NTSB Bars Train Union From Crash Inquiry, Citing Confidentiality
The investigation into the Bronx train crash that killed four people Sunday will continue without the direct involvement of the rail employees union, the Association of Commuter Rail Employees. The move came after the union's leader said at a Tuesday news conference that the train's engineer, William Rockefeller, had gone to sleep at the controls before a catastrophic derailment.
The union group was one of several organizations invited to participate in the investigation by the National Transportation Safety Board, on the condition that their representatives not reveal information, the federal agency said in a statement released late Tuesday.
As Mark reported yesterday, ACRE leader Anthony Bottalico told the media that Rockefeller "basically nodded" at the controls.
"He had the equivalent of what we all have when we drive a car," he said. "That is, you sometimes have a momentary nod or whatever that might be. How long that lasts, I can't answer that. Only Billy can."
"He caught himself, but he caught himself too late," Bottalico said. "He put the train in emergency, but that was six seconds prior to derailment."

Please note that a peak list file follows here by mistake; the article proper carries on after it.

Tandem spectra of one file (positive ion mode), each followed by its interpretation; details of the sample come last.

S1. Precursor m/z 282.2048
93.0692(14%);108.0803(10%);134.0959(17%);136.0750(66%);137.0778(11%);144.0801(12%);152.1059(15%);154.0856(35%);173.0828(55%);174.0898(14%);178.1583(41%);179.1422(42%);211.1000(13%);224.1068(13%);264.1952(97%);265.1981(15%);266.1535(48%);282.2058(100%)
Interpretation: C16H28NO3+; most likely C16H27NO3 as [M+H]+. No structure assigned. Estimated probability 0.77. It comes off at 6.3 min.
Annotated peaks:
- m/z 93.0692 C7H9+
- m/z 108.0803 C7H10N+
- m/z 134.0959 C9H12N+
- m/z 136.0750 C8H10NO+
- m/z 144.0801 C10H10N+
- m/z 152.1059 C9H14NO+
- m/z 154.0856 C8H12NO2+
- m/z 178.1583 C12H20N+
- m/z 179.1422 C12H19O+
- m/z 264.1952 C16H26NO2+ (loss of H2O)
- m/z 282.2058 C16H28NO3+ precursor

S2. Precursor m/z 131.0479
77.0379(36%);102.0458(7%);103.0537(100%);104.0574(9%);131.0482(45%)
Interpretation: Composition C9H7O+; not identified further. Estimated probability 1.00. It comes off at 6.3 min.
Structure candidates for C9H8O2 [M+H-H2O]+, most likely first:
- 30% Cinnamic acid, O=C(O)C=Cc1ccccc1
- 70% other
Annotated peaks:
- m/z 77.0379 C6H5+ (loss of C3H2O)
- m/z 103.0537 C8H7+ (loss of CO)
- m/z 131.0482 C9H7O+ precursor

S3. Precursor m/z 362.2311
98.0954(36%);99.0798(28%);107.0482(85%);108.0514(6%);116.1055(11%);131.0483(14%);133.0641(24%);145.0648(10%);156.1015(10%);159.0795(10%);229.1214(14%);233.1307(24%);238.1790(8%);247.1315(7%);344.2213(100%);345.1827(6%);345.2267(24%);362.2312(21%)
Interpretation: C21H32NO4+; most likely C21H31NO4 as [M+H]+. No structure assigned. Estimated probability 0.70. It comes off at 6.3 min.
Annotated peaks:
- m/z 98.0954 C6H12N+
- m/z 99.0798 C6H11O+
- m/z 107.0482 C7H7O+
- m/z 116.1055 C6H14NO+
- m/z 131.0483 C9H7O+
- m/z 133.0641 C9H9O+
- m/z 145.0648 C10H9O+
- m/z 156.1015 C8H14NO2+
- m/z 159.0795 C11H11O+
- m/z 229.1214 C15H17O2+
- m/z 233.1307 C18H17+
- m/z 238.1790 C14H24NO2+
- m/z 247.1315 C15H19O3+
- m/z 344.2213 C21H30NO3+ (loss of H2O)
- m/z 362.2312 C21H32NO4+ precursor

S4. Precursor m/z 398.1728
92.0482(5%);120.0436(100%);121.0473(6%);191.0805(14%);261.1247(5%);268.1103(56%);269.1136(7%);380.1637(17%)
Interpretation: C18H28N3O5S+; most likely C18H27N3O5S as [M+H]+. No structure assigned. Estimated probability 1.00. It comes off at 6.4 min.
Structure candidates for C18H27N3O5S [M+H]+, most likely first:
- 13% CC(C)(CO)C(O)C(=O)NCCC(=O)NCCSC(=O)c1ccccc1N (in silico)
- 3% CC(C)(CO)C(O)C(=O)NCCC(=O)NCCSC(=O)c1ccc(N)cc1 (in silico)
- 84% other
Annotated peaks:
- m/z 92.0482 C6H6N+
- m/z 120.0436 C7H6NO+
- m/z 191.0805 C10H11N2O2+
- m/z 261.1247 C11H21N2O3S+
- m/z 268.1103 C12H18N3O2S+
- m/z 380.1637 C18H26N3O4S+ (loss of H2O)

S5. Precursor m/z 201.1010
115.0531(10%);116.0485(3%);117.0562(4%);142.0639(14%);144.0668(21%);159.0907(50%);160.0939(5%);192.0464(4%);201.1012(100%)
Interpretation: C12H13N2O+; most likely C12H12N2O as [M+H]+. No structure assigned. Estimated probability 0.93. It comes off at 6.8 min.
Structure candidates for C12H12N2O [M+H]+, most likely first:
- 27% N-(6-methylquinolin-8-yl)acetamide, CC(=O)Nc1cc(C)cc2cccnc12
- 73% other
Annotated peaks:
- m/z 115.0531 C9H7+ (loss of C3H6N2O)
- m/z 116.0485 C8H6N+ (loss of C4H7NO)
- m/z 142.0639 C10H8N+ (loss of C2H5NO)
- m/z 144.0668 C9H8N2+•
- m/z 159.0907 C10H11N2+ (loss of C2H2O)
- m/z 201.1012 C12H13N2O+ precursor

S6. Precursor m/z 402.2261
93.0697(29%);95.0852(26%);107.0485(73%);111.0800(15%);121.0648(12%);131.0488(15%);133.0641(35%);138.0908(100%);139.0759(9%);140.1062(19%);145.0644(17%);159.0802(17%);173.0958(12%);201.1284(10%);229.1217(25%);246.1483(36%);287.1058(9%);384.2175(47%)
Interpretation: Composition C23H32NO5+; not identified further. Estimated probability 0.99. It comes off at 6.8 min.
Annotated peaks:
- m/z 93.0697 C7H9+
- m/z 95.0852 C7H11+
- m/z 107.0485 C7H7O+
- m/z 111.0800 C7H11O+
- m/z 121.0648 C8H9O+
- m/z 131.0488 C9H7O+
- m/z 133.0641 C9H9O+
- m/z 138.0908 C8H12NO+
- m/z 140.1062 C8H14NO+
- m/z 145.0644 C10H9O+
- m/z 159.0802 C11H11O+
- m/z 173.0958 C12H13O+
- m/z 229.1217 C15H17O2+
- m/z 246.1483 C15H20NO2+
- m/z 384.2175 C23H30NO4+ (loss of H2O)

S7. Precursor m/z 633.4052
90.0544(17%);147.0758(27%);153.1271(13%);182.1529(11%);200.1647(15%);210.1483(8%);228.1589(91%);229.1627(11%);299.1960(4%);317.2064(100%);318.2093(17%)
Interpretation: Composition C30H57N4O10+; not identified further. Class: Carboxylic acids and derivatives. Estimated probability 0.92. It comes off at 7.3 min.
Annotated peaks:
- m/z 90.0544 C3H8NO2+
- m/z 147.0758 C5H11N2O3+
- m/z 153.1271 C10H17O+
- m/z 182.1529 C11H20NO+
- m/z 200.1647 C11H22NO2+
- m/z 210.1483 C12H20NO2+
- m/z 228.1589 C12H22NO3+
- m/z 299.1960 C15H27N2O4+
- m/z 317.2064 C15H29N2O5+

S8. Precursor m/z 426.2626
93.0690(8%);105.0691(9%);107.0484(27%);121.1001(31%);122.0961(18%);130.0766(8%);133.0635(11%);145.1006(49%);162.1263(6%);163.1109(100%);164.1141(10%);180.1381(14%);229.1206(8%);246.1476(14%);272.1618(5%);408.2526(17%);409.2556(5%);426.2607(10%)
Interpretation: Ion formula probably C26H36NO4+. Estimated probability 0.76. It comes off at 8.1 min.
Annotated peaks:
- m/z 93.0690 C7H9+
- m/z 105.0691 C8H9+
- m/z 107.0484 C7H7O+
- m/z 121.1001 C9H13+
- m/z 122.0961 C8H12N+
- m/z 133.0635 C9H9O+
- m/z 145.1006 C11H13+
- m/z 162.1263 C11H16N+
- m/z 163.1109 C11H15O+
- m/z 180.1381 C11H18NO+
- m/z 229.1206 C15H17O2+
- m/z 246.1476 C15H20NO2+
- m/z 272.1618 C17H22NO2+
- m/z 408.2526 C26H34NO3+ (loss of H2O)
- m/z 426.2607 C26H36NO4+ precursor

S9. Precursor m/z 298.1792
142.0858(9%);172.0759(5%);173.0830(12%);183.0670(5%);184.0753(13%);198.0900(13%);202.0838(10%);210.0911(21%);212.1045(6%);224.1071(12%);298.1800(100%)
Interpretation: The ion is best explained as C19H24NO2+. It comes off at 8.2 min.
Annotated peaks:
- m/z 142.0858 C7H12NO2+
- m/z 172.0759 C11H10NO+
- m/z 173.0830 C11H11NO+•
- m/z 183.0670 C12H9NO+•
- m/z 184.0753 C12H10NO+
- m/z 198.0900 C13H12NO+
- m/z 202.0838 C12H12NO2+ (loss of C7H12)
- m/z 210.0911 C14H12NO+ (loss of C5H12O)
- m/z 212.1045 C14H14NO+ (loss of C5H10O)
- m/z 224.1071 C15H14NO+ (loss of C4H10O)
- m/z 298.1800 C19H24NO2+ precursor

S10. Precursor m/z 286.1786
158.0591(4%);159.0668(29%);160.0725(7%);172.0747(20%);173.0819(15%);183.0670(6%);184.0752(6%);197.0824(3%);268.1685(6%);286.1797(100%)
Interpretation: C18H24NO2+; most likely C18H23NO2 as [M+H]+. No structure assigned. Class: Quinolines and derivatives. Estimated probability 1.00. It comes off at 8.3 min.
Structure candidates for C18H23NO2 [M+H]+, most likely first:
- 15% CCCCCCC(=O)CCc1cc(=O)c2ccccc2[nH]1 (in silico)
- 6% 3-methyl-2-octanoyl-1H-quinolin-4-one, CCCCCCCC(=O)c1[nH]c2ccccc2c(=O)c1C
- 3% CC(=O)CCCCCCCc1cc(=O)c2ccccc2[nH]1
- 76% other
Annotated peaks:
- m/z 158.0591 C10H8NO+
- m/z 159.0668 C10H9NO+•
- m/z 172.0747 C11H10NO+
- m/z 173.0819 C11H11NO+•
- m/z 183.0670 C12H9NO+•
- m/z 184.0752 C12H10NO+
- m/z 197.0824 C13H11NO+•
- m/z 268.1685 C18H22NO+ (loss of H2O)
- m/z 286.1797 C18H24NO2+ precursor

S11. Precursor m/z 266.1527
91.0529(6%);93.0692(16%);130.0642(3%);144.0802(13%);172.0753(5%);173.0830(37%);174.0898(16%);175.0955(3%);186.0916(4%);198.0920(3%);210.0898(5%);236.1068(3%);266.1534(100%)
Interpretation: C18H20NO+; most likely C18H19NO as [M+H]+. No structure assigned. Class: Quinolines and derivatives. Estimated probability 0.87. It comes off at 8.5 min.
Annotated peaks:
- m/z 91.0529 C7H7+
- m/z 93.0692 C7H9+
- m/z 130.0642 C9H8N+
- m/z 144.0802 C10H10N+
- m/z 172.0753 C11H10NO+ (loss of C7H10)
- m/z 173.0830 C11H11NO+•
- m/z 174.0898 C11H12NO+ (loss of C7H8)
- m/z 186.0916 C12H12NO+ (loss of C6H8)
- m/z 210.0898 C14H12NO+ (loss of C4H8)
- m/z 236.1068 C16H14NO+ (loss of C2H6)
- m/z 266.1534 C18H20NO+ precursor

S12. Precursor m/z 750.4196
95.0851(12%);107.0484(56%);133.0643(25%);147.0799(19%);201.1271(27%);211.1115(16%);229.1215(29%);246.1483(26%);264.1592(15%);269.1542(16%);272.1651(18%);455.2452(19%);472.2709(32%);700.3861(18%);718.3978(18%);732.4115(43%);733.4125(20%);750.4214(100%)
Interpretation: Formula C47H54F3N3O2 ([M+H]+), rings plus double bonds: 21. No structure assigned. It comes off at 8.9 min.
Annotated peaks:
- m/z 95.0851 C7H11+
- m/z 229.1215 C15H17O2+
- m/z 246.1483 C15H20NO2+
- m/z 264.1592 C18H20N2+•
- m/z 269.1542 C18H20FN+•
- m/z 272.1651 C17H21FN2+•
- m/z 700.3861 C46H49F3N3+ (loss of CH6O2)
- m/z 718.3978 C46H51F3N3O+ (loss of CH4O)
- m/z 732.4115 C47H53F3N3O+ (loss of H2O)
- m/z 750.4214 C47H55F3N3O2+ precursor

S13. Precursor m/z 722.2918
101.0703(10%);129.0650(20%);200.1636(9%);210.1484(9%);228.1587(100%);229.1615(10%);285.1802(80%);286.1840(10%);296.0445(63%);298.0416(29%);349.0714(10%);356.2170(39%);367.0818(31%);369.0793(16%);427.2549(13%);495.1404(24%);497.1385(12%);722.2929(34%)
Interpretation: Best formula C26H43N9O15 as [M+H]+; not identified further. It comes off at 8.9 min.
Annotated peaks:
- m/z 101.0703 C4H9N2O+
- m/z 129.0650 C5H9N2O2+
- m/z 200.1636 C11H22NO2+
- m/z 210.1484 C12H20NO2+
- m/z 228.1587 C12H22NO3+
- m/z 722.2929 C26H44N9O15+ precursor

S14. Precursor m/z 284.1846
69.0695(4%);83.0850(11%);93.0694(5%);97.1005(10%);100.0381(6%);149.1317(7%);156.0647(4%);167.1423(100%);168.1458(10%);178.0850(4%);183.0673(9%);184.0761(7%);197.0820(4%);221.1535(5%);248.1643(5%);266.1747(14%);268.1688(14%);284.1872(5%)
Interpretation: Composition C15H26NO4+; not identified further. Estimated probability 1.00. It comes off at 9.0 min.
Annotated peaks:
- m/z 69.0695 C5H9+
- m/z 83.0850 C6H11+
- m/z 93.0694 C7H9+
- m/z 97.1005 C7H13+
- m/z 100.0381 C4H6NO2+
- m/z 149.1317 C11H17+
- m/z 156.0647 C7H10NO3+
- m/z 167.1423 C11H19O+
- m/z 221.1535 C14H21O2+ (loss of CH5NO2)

The crash happened after the the Metro-North Railroad passenger train approached a curve at 82 mph, far above the 30 mph speed limit for the area, investigators say.
"Rockefeller had begun running that route on Nov. 17, two weeks before the wreck," the AP reports. "Bottalico said Rockefeller was familiar with the route and qualified to run it."
A veteran train engineer, Rockefeller is said to be cooperating with the NTSB. But an interview about the crash had to be suspended Monday due to his distraught emotional state, CNN reports.
In other updates on the investigation, NTSB officials said that the train had a "dead-man's pedal," which would slow the train if an operator lost consciousness, but they could not provide more details, as the equipment is still being examined.
And the NTSB's Earl Weener also said that an analysis of cellphone records for the train's engineer, William Rockefeller, had not yet been performed, although "we are getting the forensic data from the cellphone."
As for reports that Rockefeller was asleep, Weener said, "It's premature to be able to say."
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